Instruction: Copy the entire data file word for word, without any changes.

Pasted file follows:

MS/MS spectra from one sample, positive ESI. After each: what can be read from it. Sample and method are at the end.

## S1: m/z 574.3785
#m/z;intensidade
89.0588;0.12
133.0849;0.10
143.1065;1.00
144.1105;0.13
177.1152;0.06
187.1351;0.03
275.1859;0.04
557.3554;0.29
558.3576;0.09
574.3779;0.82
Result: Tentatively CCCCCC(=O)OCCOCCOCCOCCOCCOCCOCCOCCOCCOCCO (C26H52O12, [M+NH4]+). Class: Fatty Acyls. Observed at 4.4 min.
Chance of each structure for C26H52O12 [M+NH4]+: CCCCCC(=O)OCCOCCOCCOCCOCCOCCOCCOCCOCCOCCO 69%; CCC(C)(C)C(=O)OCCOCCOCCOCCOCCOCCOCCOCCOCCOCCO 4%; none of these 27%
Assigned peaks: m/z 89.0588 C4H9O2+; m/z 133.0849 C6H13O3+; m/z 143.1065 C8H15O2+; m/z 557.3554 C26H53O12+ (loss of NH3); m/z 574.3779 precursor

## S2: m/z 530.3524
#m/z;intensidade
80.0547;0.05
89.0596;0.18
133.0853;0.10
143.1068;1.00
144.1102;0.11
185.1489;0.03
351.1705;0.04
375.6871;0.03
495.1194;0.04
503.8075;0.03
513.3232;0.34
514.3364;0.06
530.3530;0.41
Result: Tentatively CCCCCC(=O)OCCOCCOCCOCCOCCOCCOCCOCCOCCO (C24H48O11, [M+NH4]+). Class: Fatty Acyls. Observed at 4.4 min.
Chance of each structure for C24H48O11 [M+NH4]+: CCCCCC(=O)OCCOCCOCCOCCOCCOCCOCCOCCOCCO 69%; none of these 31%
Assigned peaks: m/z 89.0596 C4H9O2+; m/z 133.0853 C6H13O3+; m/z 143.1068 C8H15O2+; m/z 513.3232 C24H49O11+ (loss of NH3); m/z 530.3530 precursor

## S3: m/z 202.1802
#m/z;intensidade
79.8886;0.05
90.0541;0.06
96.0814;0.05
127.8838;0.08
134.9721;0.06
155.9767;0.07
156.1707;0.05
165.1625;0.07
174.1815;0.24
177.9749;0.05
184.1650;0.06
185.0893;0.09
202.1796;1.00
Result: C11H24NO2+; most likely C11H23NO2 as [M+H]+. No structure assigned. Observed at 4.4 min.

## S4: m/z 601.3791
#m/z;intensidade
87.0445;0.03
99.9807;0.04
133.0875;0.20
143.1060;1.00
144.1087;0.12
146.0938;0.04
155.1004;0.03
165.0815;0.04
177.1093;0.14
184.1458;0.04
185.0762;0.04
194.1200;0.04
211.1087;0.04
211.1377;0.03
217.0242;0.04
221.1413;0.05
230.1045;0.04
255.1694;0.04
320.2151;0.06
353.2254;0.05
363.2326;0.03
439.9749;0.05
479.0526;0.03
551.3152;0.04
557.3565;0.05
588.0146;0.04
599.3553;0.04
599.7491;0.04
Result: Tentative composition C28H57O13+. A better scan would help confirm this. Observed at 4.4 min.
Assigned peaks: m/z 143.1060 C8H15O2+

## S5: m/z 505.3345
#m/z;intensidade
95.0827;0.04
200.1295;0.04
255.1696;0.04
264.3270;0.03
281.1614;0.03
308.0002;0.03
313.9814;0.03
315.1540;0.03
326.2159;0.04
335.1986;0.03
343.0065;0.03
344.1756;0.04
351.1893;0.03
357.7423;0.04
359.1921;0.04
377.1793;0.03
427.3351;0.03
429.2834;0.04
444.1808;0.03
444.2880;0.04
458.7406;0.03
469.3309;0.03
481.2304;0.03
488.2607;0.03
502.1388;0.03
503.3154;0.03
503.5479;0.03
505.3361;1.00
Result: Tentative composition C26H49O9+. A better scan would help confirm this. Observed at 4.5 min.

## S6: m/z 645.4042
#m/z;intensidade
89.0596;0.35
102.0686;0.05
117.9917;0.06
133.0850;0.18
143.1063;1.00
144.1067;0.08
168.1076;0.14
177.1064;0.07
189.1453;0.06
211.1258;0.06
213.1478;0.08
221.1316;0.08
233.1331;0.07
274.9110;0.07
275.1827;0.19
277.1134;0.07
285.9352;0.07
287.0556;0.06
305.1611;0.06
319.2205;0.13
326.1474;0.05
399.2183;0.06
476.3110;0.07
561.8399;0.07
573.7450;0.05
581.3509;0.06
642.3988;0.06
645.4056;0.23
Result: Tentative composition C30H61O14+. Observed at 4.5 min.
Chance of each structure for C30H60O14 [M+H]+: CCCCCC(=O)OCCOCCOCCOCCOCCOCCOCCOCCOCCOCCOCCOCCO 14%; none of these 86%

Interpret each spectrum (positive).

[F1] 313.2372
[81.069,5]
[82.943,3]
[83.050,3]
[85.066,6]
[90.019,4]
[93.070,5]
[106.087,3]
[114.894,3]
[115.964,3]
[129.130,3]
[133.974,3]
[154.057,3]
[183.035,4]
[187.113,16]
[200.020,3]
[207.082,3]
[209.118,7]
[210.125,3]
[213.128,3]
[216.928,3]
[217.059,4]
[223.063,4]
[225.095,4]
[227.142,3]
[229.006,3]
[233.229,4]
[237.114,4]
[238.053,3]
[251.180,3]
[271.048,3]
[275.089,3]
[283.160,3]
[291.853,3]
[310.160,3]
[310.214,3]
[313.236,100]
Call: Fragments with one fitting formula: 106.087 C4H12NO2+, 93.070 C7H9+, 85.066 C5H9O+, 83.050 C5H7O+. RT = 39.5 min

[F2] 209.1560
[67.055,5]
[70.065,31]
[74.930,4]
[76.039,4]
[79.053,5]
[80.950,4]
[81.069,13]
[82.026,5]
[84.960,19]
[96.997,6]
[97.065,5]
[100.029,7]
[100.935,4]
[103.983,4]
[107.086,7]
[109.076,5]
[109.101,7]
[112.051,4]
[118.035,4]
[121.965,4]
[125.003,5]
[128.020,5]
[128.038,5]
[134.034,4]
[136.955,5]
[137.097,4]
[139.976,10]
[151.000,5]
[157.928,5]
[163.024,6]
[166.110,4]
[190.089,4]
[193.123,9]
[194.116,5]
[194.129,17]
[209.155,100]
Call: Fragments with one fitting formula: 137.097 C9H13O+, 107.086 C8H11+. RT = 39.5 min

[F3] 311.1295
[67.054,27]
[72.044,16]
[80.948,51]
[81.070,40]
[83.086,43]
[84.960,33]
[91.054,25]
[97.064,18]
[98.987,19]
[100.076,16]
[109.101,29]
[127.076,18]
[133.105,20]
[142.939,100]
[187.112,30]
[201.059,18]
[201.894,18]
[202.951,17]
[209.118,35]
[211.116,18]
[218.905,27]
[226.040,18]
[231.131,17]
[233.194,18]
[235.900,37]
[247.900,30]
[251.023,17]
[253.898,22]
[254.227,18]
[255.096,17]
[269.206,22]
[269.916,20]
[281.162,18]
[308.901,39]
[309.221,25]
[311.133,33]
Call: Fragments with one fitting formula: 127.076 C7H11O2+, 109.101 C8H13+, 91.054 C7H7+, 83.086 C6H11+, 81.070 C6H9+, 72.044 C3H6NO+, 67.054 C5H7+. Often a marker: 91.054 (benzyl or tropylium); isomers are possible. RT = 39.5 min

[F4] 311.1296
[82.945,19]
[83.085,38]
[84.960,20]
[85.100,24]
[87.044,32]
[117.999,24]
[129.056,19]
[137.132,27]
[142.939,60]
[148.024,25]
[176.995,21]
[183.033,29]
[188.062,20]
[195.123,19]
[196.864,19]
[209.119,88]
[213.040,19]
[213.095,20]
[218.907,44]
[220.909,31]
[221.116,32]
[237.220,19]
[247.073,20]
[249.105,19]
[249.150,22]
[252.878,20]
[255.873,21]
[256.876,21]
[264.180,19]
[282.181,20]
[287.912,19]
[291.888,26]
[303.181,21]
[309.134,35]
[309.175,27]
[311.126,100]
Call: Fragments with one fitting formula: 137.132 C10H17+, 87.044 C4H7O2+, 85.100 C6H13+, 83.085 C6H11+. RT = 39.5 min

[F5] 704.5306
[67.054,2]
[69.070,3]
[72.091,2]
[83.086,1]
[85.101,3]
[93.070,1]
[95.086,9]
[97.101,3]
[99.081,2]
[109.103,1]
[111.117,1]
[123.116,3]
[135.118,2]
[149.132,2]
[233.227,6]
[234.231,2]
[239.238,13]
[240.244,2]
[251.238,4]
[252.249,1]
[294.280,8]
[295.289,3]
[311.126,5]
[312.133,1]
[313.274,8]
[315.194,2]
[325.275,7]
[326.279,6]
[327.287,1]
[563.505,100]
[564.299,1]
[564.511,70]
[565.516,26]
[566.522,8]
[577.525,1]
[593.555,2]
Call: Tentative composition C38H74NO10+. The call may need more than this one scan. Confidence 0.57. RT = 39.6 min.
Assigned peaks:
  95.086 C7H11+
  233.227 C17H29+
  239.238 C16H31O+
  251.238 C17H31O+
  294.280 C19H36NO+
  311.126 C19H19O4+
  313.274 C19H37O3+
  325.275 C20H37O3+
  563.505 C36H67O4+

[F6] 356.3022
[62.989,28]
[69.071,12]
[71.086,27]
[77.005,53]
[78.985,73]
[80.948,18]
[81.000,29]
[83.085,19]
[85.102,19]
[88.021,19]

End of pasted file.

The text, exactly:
MS/MS spectra from one sample, positive ESI. After each: what can be read from it. Sample and method are at the end.

## S1: m/z 574.3785
#m/z;intensidade
89.0588;0.12
133.0849;0.10
143.1065;1.00
144.1105;0.13
177.1152;0.06
187.1351;0.03
275.1859;0.04
557.3554;0.29
558.3576;0.09
574.3779;0.82
Result: Tentatively CCCCCC(=O)OCCOCCOCCOCCOCCOCCOCCOCCOCCOCCO (C26H52O12, [M+NH4]+). Class: Fatty Acyls. Observed at 4.4 min.
Chance of each structure for C26H52O12 [M+NH4]+: CCCCCC(=O)OCCOCCOCCOCCOCCOCCOCCOCCOCCOCCO 69%; CCC(C)(C)C(=O)OCCOCCOCCOCCOCCOCCOCCOCCOCCOCCO 4%; none of these 27%
Assigned peaks: m/z 89.0588 C4H9O2+; m/z 133.0849 C6H13O3+; m/z 143.1065 C8H15O2+; m/z 557.3554 C26H53O12+ (loss of NH3); m/z 574.3779 precursor

## S2: m/z 530.3524
#m/z;intensidade
80.0547;0.05
89.0596;0.18
133.0853;0.10
143.1068;1.00
144.1102;0.11
185.1489;0.03
351.1705;0.04
375.6871;0.03
495.1194;0.04
503.8075;0.03
513.3232;0.34
514.3364;0.06
530.3530;0.41
Result: Tentatively CCCCCC(=O)OCCOCCOCCOCCOCCOCCOCCOCCOCCO (C24H48O11, [M+NH4]+). Class: Fatty Acyls. Observed at 4.4 min.
Chance of each structure for C24H48O11 [M+NH4]+: CCCCCC(=O)OCCOCCOCCOCCOCCOCCOCCOCCOCCO 69%; none of these 31%
Assigned peaks: m/z 89.0596 C4H9O2+; m/z 133.0853 C6H13O3+; m/z 143.1068 C8H15O2+; m/z 513.3232 C24H49O11+ (loss of NH3); m/z 530.3530 precursor

## S3: m/z 202.1802
#m/z;intensidade
79.8886;0.05
90.0541;0.06
96.0814;0.05
127.8838;0.08
134.9721;0.06
155.9767;0.07
156.1707;0.05
165.1625;0.07
174.1815;0.24
177.9749;0.05
184.1650;0.06
185.0893;0.09
202.1796;1.00
Result: C11H24NO2+; most likely C11H23NO2 as [M+H]+. No structure assigned. Observed at 4.4 min.

## S4: m/z 601.3791
#m/z;intensidade
87.0445;0.03
99.9807;0.04
133.0875;0.20
143.1060;1.00
144.1087;0.12
146.0938;0.04
155.1004;0.03
165.0815;0.04
177.1093;0.14
184.1458;0.04
185.0762;0.04
194.1200;0.04
211.1087;0.04
211.1377;0.03
217.0242;0.04
221.1413;0.05
230.1045;0.04
255.1694;0.04
320.2151;0.06
353.2254;0.05
363.2326;0.03
439.9749;0.05
479.0526;0.03
551.3152;0.04
557.3565;0.05
588.0146;0.04
599.3553;0.04
599.7491;0.04
Result: Tentative composition C28H57O13+. A better scan would help confirm this. Observed at 4.4 min.
Assigned peaks: m/z 143.1060 C8H15O2+

## S5: m/z 505.3345
#m/z;intensidade
95.0827;0.04
200.1295;0.04
255.1696;0.04
264.3270;0.03
281.1614;0.03
308.0002;0.03
313.9814;0.03
315.1540;0.03
326.2159;0.04
335.1986;0.03
343.0065;0.03
344.1756;0.04
351.1893;0.03
357.7423;0.04
359.1921;0.04
377.1793;0.03
427.3351;0.03
429.2834;0.04
444.1808;0.03
444.2880;0.04
458.7406;0.03
469.3309;0.03
481.2304;0.03
488.2607;0.03
502.1388;0.03
503.3154;0.03
503.5479;0.03
505.3361;1.00
Result: Tentative composition C26H49O9+. A better scan would help confirm this. Observed at 4.5 min.

## S6: m/z 645.4042
#m/z;intensidade
89.0596;0.35
102.0686;0.05
117.9917;0.06
133.0850;0.18
143.1063;1.00
144.1067;0.08
168.1076;0.14
177.1064;0.07
189.1453;0.06
211.1258;0.06
213.1478;0.08
221.1316;0.08
233.1331;0.07
274.9110;0.07
275.1827;0.19
277.1134;0.07
285.9352;0.07
287.0556;0.06
305.1611;0.06
319.2205;0.13
326.1474;0.05
399.2183;0.06
476.3110;0.07
561.8399;0.07
573.7450;0.05
581.3509;0.06
642.3988;0.06
645.4056;0.23
Result: Tentative composition C30H61O14+. Observed at 4.5 min.
Chance of each structure for C30H60O14 [M+H]+: CCCCCC(=O)OCCOCCOCCOCCOCCOCCOCCOCCOCCOCCOCCOCCO 14%; none of these 86%

Interpret each spectrum (positive).

[F1] 313.2372
[81.069,5]
[82.943,3]
[83.050,3]
[85.066,6]
[90.019,4]
[93.070,5]
[106.087,3]
[114.894,3]
[115.964,3]
[129.130,3]
[133.974,3]
[154.057,3]
[183.035,4]
[187.113,16]
[200.020,3]
[207.082,3]
[209.118,7]
[210.125,3]
[213.128,3]
[216.928,3]
[217.059,4]
[223.063,4]
[225.095,4]
[227.142,3]
[229.006,3]
[233.229,4]
[237.114,4]
[238.053,3]
[251.180,3]
[271.048,3]
[275.089,3]
[283.160,3]
[291.853,3]
[310.160,3]
[310.214,3]
[313.236,100]
Call: Fragments with one fitting formula: 106.087 C4H12NO2+, 93.070 C7H9+, 85.066 C5H9O+, 83.050 C5H7O+. RT = 39.5 min

[F2] 209.1560
[67.055,5]
[70.065,31]
[74.930,4]
[76.039,4]
[79.053,5]
[80.950,4]
[81.069,13]
[82.026,5]
[84.960,19]
[96.997,6]
[97.065,5]
[100.029,7]
[100.935,4]
[103.983,4]
[107.086,7]
[109.076,5]
[109.101,7]
[112.051,4]
[118.035,4]
[121.965,4]
[125.003,5]
[128.020,5]
[128.038,5]
[134.034,4]
[136.955,5]
[137.097,4]
[139.976,10]
[151.000,5]
[157.928,5]
[163.024,6]
[166.110,4]
[190.089,4]
[193.123,9]
[194.116,5]
[194.129,17]
[209.155,100]
Call: Fragments with one fitting formula: 137.097 C9H13O+, 107.086 C8H11+. RT = 39.5 min

[F3] 311.1295
[67.054,27]
[72.044,16]
[80.948,51]
[81.070,40]
[83.086,43]
[84.960,33]
[91.054,25]
[97.064,18]
[98.987,19]
[100.076,16]
[109.101,29]
[127.076,18]
[133.105,20]
[142.939,100]
[187.112,30]
[201.059,18]
[201.894,18]
[202.951,17]
[209.118,35]
[211.116,18]
[218.905,27]
[226.040,18]
[231.131,17]
[233.194,18]
[235.900,37]
[247.900,30]
[251.023,17]
[253.898,22]
[254.227,18]
[255.096,17]
[269.206,22]
[269.916,20]
[281.162,18]
[308.901,39]
[309.221,25]
[311.133,33]
Call: Fragments with one fitting formula: 127.076 C7H11O2+, 109.101 C8H13+, 91.054 C7H7+, 83.086 C6H11+, 81.070 C6H9+, 72.044 C3H6NO+, 67.054 C5H7+. Often a marker: 91.054 (benzyl or tropylium); isomers are possible. RT = 39.5 min

[F4] 311.1296
[82.945,19]
[83.085,38]
[84.960,20]
[85.100,24]
[87.044,32]
[117.999,24]
[129.056,19]
[137.132,27]
[142.939,60]
[148.024,25]
[176.995,21]
[183.033,29]
[188.062,20]
[195.123,19]
[196.864,19]
[209.119,88]
[213.040,19]
[213.095,20]
[218.907,44]
[220.909,31]
[221.116,32]
[237.220,19]
[247.073,20]
[249.105,19]
[249.150,22]
[252.878,20]
[255.873,21]
[256.876,21]
[264.180,19]
[282.181,20]
[287.912,19]
[291.888,26]
[303.181,21]
[309.134,35]
[309.175,27]
[311.126,100]
Call: Fragments with one fitting formula: 137.132 C10H17+, 87.044 C4H7O2+, 85.100 C6H13+, 83.085 C6H11+. RT = 39.5 min

[F5] 704.5306
[67.054,2]
[69.070,3]
[72.091,2]
[83.086,1]
[85.101,3]
[93.070,1]
[95.086,9]
[97.101,3]
[99.081,2]
[109.103,1]
[111.117,1]
[123.116,3]
[135.118,2]
[149.132,2]
[233.227,6]
[234.231,2]
[239.238,13]
[240.244,2]
[251.238,4]
[252.249,1]
[294.280,8]
[295.289,3]
[311.126,5]
[312.133,1]
[313.274,8]
[315.194,2]
[325.275,7]
[326.279,6]
[327.287,1]
[563.505,100]
[564.299,1]
[564.511,70]
[565.516,26]
[566.522,8]
[577.525,1]
[593.555,2]
Call: Tentative composition C38H74NO10+. The call may need more than this one scan. Confidence 0.57. RT = 39.6 min.
Assigned peaks:
  95.086 C7H11+
  233.227 C17H29+
  239.238 C16H31O+
  251.238 C17H31O+
  294.280 C19H36NO+
  311.126 C19H19O4+
  313.274 C19H37O3+
  325.275 C20H37O3+
  563.505 C36H67O4+

[F6] 356.3022
[62.989,28]
[69.071,12]
[71.086,27]
[77.005,53]
[78.985,73]
[80.948,18]
[81.000,29]
[83.085,19]
[85.102,19]
[88.021,19]